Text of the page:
We’re not in boxes. And even if we wanted to be, I don’t think it’s realistic. We’re in a salad. A mosaic. A cornucopia. A horn of plenty. A whole lot of people with a whole lot of ways to be born, live, and die and all in the sight of, in this writer’s opinion, a Creator God, Reconciler Christ, and Sustainer Holy Spirit – a Holy Trinity with love for all.
We’re not in boxes. Thanks be to God.
On a personal note, if I hadn’t of caught wind of Archbishop Desmond Tutu on tour with His Holiness, the Dalai Lama, I never would have seen the video in which Archbishop Tutu speaks of the “Three-Mile-Per-Hour God” at Seeds of Compassion – an interfaith gathering. Closing myself to interfaith ministry would have closed me off to one of the most compelling, poignant images / names of God I have ever experienced.
On a further personal – and evangelistic – note, if you’re curious as to what my denomination, the United Methodist Church, says about “interfaith” work, it’s mentioned five times: all are about entering “serious interfaith encounters and explorations between Christians and adherents of other living faiths of the world,” and doing so “in accordance with the Wesleyan ecumenical spirit.”1
Oh, good. So it’s not just me.
And, really quick, a bonus question about the LCMS and interfaith: why does President Harrison specifically mention the presence of Baha’i and Muslim faith leaders but not Jewish faith leaders? I may have to take a cue from the great fictional Jewish character played by Billy Crystal, Mr. Saturday Night here: “Don’t get me started…”
3. I have an emotionally-charged idea – or – President Harrison should personally tell the family from Pastor Rob’s church who lost a child at Sandy Hook Elementary that it was wrong for their pastor to minister them.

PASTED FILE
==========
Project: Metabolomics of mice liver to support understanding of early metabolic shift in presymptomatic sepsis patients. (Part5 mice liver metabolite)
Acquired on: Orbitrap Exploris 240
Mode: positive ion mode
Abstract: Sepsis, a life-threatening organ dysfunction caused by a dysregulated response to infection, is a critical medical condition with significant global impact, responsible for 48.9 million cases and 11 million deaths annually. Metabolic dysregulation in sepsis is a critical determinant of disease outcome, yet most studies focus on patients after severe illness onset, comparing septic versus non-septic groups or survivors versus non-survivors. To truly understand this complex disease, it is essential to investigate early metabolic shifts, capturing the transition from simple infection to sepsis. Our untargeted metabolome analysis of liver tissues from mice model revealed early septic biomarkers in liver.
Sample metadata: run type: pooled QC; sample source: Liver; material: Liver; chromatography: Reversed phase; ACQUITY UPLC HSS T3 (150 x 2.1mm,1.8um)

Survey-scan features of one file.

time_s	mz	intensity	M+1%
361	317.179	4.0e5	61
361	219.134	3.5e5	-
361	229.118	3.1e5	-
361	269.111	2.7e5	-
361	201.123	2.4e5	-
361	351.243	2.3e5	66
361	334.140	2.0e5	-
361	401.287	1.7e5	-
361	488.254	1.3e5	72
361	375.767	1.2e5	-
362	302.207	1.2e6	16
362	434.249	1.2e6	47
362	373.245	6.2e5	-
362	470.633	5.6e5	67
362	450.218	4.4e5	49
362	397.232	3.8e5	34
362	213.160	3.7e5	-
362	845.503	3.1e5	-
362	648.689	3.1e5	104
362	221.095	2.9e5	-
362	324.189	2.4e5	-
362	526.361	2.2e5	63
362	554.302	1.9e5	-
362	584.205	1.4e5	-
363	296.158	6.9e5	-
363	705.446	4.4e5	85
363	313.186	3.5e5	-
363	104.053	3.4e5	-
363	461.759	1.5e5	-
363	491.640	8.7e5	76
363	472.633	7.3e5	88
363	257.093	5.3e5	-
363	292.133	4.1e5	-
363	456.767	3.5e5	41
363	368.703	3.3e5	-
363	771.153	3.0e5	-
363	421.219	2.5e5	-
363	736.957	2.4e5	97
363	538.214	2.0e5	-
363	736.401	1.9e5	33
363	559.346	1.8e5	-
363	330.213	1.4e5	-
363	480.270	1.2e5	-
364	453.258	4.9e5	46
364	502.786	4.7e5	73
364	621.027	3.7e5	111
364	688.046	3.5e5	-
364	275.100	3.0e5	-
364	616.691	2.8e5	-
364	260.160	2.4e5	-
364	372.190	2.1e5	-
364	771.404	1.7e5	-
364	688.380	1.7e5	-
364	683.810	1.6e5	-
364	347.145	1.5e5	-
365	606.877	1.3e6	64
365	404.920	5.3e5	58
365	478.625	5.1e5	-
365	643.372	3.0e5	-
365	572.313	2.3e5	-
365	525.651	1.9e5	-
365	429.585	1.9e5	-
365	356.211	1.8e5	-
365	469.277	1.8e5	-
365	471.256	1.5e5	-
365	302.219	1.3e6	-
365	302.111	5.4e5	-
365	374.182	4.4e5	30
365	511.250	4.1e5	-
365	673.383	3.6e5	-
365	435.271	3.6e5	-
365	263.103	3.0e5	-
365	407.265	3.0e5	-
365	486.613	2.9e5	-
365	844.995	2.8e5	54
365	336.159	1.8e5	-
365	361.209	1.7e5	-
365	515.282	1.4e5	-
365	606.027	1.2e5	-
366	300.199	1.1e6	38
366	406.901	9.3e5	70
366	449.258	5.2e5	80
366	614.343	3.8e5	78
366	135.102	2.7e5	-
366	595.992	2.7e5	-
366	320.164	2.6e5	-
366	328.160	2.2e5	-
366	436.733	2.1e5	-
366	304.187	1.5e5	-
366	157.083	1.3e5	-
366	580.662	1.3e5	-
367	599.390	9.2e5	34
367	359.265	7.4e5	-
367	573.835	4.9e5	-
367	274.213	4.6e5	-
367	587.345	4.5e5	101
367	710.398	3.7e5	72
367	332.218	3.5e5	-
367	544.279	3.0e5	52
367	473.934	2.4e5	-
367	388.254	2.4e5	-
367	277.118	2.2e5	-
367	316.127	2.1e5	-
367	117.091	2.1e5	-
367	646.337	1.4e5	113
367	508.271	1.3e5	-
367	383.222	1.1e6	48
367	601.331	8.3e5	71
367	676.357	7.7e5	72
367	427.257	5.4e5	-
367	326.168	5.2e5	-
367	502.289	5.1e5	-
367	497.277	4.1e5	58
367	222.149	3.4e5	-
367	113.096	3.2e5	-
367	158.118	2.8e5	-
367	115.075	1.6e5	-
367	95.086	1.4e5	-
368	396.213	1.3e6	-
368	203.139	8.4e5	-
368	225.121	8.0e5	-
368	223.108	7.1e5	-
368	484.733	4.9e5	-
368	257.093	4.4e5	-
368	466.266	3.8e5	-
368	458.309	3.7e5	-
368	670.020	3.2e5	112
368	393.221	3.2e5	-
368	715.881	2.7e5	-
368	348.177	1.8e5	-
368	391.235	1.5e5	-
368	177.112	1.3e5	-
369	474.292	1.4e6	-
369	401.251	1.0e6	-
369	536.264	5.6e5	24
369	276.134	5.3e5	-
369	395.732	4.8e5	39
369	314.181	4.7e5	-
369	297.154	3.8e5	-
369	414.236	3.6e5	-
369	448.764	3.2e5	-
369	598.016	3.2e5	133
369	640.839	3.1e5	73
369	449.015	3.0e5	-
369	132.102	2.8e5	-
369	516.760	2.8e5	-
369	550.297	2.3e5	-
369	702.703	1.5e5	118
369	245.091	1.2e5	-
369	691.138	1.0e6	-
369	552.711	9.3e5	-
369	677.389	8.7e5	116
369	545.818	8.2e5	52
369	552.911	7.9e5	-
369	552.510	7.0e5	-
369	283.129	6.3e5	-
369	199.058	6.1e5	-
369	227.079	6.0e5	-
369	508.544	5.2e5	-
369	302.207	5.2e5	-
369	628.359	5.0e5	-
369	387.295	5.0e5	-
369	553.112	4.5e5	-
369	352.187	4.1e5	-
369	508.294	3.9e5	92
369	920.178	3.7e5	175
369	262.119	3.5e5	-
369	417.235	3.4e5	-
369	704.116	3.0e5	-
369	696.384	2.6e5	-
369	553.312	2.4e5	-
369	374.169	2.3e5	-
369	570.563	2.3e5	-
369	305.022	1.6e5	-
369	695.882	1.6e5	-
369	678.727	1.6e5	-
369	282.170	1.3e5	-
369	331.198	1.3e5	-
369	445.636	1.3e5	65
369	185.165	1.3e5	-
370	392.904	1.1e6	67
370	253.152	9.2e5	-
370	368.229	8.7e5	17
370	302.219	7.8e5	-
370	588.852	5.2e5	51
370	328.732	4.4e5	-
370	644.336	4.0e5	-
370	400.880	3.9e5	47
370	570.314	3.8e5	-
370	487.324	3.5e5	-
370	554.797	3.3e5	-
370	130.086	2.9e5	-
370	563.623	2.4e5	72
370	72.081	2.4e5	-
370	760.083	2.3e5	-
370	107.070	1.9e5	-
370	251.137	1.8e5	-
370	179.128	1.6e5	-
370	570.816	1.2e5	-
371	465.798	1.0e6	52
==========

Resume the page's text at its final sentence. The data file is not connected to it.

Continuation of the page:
I think he should say it to their faces. I think President Harrison should go to Newton, CT, sit those parents down, and tell them it was wrong for their minister to be their minister. And minister to other families steeped in tragedy. And minister to the city. He should tell them there’s a time and a place for proclaiming the Word of God and two days after your child was murdered, when a massive gathering of friends and family are huddled together, setting aside differences, uniting under God’s big tent, holding each other tight, praying like they’ve never prayed before, your pastor should have looked you in the eye and said, “I won’t be there. It’s against the rules.”
I would think many young clergy hope to catch the attention of his or her bishop or president or other ministerial authority figures. But not this way. This is happening in Pastor Rob’s first six months in his first appointment. He did what he thought was right for that family, other families, the city. And he was told to apologize. And he did. With due respect to Pastor Rob, I completely understand why he would do this. He took particular vows. He has particular theology. He entered covenant with a particular denomination. For all I know, Pastor Harrison was there when he took those vows, made those promises.
A minister is called to work that is sometimes pastor, sometimes prophet. To me, when Pastor Rob spoke that benediction, he was playing the role of pastor. When he apologized, he missed playing the role of prophet. I get why he did it. Much easier for me to stand behind my blog pulpit – far removed from Newton, CT and the theological and doctrinal stances of the LCMS – and say he should have played prophet if that’s how the president of the Lutheran Church – Missouri Synod is going to put him in his place his first six months on the job. Much easier for me to say that than for him to do it. Still, I do wonder what message President Harrison is sending the pastors in his faith tradition, young and wise in experience, about making sure they maintain their non-prophet status.
So who will do it for him?
Who will ask President Harrison to apologize to Pastor Rob?
Who will be Pastor Rob’s pastor? His prophet?
But I could be wrong. President Harrison points out he’s not Jesus nor is he infallible. He and I have that in common. So here’s Pastor Rob’s one-minute Scripture-laden benediction at this interfaith gathering, now offered up to you, the many in the mosaic. What do you think?
Bonus Observation: Pastor Rob gave an ACTUAL apology, not a fake one and that’s AWESOME.
The non-apology goes, “…I apologize if anyone was offended…”
The actual apology goes, “I apologize where I have caused offense…”
Pastor Rob chose the latter.
And for that, as well as being a pastor to people who need a pastor, Pastor Rob Morris is a rock star in my book.
P.S. – I know there are some who would make the point, from Scripture, that not participating in things interfaith is actually God’s policy. I happen to humbly disagree and also, by Scripture (Ephesians 4:6).
1. Book of Discipline of the United Methodist Church. 2008. Pages 84, 364, 587, and twice on 701.↩